2.11 Multiple climate and sea ice states on a coupled Aquaplanet

Monday, 2 May 2011: 2:45 PM
Rooftop Ballroom (15th Floor) (Omni Parker House )
David Ferreira, MIT, Cambridge, MA; and J. Marshall and B. E. J. Rose

A fully coupled atmosphere-ocean-sea ice GCM is used to explore the climates of Earth-like planets with idealized ocean basin geometries. We find three very different stable equilibria under identical external forcing: an equable ice-free climate, a cold climate with ice caps extending into mid-latitudes, and a completely ice-covered "Snowball" state. These multiple states persist for millennia despite a full seasonal cycle and vigorous internal variability of the system on all time scales (from day-to-day weather perturbations to multi-decadal fluctuations).

We report on two key findings:

1) a complex coupled system with many degrees of freedom can sustain three equilibrium states and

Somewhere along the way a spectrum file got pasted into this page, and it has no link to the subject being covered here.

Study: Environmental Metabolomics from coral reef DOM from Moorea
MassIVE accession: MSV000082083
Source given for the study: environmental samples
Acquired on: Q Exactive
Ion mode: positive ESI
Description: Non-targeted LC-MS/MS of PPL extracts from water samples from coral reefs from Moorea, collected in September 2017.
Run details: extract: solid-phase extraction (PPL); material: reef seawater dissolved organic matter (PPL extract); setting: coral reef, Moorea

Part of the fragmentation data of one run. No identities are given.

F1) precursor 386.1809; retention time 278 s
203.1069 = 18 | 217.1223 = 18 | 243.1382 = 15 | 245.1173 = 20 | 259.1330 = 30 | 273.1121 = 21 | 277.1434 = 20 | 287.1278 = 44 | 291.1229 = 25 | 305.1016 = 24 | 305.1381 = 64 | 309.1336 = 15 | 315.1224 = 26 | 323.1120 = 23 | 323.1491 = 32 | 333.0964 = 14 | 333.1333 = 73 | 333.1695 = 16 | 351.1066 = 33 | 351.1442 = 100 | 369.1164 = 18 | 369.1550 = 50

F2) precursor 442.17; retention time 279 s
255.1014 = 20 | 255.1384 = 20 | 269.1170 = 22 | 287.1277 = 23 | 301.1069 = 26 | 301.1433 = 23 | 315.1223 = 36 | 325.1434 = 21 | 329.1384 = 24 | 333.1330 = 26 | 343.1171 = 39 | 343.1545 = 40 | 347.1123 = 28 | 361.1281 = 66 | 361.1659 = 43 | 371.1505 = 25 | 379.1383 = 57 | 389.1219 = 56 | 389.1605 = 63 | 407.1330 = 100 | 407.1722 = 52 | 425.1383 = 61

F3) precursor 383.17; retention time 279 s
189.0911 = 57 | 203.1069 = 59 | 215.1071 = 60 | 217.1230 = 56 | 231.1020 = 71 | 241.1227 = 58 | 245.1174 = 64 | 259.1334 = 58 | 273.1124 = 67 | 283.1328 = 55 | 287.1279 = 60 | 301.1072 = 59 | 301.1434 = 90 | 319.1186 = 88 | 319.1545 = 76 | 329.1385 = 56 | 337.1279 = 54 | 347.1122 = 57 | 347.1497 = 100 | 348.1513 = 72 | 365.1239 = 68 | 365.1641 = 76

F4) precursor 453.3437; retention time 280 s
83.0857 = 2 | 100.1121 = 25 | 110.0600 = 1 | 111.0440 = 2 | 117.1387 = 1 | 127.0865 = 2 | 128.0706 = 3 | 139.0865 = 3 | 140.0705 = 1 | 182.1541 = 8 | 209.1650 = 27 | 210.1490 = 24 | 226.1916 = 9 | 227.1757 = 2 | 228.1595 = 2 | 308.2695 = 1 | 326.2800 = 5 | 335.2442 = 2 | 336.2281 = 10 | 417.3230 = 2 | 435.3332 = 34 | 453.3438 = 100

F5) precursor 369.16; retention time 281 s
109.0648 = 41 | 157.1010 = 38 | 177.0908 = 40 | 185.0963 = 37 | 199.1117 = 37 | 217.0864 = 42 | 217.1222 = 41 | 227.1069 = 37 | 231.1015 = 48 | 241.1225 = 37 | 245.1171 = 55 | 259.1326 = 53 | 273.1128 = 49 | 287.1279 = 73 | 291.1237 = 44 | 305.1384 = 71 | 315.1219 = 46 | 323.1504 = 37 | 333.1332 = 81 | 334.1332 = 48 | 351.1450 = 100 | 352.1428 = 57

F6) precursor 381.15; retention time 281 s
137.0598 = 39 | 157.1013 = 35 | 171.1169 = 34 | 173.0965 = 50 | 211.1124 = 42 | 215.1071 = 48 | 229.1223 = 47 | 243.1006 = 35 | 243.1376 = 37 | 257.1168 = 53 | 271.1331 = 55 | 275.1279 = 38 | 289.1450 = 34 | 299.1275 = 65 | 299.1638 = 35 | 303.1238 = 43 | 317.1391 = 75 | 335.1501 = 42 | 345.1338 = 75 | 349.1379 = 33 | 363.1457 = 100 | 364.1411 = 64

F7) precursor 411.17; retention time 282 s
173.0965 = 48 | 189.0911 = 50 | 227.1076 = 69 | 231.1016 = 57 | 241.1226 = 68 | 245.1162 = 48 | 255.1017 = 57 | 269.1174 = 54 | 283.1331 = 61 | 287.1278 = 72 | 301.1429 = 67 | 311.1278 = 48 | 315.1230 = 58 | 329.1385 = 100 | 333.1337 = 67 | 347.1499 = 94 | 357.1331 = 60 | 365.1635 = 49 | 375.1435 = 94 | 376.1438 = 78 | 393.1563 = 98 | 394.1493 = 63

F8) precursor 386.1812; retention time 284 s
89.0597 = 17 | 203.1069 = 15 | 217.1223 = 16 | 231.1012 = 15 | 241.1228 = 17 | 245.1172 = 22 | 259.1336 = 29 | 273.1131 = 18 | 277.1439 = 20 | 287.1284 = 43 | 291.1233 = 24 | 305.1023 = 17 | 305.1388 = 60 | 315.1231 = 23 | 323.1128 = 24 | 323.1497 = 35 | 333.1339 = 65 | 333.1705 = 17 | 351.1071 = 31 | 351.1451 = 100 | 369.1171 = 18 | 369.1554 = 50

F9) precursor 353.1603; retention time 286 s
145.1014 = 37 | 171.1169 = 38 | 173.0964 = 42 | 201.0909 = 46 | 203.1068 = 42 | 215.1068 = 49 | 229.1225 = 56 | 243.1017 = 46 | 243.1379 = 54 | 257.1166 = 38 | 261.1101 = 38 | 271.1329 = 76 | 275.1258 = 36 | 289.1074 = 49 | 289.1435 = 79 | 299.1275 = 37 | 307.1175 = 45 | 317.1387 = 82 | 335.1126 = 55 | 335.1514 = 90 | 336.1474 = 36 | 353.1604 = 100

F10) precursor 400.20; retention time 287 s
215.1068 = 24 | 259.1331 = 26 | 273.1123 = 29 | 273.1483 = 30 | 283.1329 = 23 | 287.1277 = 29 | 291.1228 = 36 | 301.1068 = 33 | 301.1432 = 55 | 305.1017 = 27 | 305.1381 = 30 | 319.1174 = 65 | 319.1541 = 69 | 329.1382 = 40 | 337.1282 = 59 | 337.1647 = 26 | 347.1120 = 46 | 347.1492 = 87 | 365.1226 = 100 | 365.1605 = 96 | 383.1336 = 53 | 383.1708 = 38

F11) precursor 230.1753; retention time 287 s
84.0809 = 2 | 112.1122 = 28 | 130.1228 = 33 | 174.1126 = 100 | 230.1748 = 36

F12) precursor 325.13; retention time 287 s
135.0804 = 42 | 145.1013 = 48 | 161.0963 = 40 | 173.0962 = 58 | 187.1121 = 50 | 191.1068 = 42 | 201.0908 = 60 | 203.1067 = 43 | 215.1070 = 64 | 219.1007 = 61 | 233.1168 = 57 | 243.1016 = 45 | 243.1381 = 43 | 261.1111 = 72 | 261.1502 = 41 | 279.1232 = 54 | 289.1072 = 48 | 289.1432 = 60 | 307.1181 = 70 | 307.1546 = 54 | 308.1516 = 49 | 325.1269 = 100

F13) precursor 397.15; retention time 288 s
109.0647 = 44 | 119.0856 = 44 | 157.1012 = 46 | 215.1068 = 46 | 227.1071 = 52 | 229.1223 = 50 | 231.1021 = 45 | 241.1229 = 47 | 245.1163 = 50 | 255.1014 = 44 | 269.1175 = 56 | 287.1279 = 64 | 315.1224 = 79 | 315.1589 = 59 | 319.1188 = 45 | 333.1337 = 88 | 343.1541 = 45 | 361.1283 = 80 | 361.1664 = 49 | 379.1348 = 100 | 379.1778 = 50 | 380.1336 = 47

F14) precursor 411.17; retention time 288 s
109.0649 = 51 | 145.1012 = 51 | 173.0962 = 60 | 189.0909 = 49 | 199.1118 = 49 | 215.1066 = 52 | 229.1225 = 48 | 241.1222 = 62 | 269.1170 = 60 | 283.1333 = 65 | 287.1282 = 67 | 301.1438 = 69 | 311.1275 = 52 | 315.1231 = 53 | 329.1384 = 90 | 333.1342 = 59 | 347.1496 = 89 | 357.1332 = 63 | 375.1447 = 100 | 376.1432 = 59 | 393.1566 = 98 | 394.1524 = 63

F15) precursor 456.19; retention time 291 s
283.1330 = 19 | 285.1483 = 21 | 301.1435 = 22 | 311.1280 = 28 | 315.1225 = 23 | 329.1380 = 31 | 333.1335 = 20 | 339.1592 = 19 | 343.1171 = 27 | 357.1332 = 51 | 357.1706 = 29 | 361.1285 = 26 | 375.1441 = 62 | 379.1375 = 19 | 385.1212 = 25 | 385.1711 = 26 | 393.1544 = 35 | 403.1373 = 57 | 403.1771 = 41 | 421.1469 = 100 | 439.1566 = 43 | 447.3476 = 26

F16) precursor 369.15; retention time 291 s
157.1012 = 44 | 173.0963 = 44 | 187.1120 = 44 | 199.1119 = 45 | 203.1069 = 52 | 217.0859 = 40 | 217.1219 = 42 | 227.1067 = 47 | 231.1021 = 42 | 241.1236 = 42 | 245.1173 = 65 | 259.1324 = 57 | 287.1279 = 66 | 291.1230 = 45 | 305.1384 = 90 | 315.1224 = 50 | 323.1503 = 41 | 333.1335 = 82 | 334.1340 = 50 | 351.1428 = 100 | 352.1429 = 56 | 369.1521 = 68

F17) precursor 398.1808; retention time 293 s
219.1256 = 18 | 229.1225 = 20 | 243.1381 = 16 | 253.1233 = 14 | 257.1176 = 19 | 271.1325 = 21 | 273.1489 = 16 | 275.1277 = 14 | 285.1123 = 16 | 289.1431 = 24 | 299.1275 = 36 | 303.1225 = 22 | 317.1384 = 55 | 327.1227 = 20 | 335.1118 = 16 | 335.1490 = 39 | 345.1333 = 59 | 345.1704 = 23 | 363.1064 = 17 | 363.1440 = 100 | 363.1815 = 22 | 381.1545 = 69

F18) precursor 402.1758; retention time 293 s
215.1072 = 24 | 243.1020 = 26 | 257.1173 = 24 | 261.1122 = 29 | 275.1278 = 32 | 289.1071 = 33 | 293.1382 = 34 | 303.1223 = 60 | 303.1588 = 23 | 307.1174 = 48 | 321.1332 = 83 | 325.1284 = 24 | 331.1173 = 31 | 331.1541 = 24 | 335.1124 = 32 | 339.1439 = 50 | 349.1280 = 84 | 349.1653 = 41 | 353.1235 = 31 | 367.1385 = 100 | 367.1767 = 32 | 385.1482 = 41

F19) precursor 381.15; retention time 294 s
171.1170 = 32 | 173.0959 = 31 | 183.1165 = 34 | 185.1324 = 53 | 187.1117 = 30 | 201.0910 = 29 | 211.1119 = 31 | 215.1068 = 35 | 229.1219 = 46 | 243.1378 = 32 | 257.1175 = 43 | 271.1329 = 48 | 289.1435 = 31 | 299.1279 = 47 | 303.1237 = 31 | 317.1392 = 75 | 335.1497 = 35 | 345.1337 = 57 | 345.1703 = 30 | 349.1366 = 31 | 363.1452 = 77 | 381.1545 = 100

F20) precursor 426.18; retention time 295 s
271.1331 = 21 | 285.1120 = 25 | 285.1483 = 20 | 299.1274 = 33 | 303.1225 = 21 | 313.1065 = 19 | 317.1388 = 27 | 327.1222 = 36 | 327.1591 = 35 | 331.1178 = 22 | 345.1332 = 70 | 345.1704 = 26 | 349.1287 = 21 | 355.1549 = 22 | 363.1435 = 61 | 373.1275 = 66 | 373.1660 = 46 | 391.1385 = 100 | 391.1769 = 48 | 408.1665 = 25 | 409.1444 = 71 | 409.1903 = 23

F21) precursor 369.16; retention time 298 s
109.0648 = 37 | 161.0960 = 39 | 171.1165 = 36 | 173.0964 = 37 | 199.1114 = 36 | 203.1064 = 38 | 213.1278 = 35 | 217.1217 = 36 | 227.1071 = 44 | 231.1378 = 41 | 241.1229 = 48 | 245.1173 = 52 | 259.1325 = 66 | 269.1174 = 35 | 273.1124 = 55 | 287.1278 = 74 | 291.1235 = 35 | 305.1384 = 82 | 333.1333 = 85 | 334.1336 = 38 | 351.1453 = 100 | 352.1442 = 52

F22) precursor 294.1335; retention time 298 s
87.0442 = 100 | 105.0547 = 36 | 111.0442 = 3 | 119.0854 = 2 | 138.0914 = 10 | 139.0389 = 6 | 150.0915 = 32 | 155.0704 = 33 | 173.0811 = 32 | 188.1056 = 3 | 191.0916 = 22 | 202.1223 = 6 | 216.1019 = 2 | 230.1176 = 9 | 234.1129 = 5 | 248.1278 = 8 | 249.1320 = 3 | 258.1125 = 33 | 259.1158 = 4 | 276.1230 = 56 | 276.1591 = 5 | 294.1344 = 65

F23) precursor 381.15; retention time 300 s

2) the meridional structure of the ocean heat transport (OHT) is essential in the maintenance of three multiple states.

The latter is demonstrated through 1) an extension of the Budyko-Sellers model to include explicit OHT, and the insulation of the ice-covered sea surface and 2) a set of sensitivity tests conducted with a slab ocean GCM and prescribed OHT. The OHT in the coupled system is dominated by wind-driven subtropical overturning cells carrying ~2 PW of energy out of the deep tropics, most of which converges in the subtropics to lower mid-latitudes. This convergence pattern (similar to modern Earth) is robust to changes in the ocean basin geometry, and is directly responsible for the stabilization of the large ice cap.

The similarity between the OHT of our coupled system and that of modern Earth leads us to believe that multiple equilibria could be a feature of the real climate system.

Exploration of the transitions between states and paleoclimate implications will be discussed in a companion paper presented by B. Rose.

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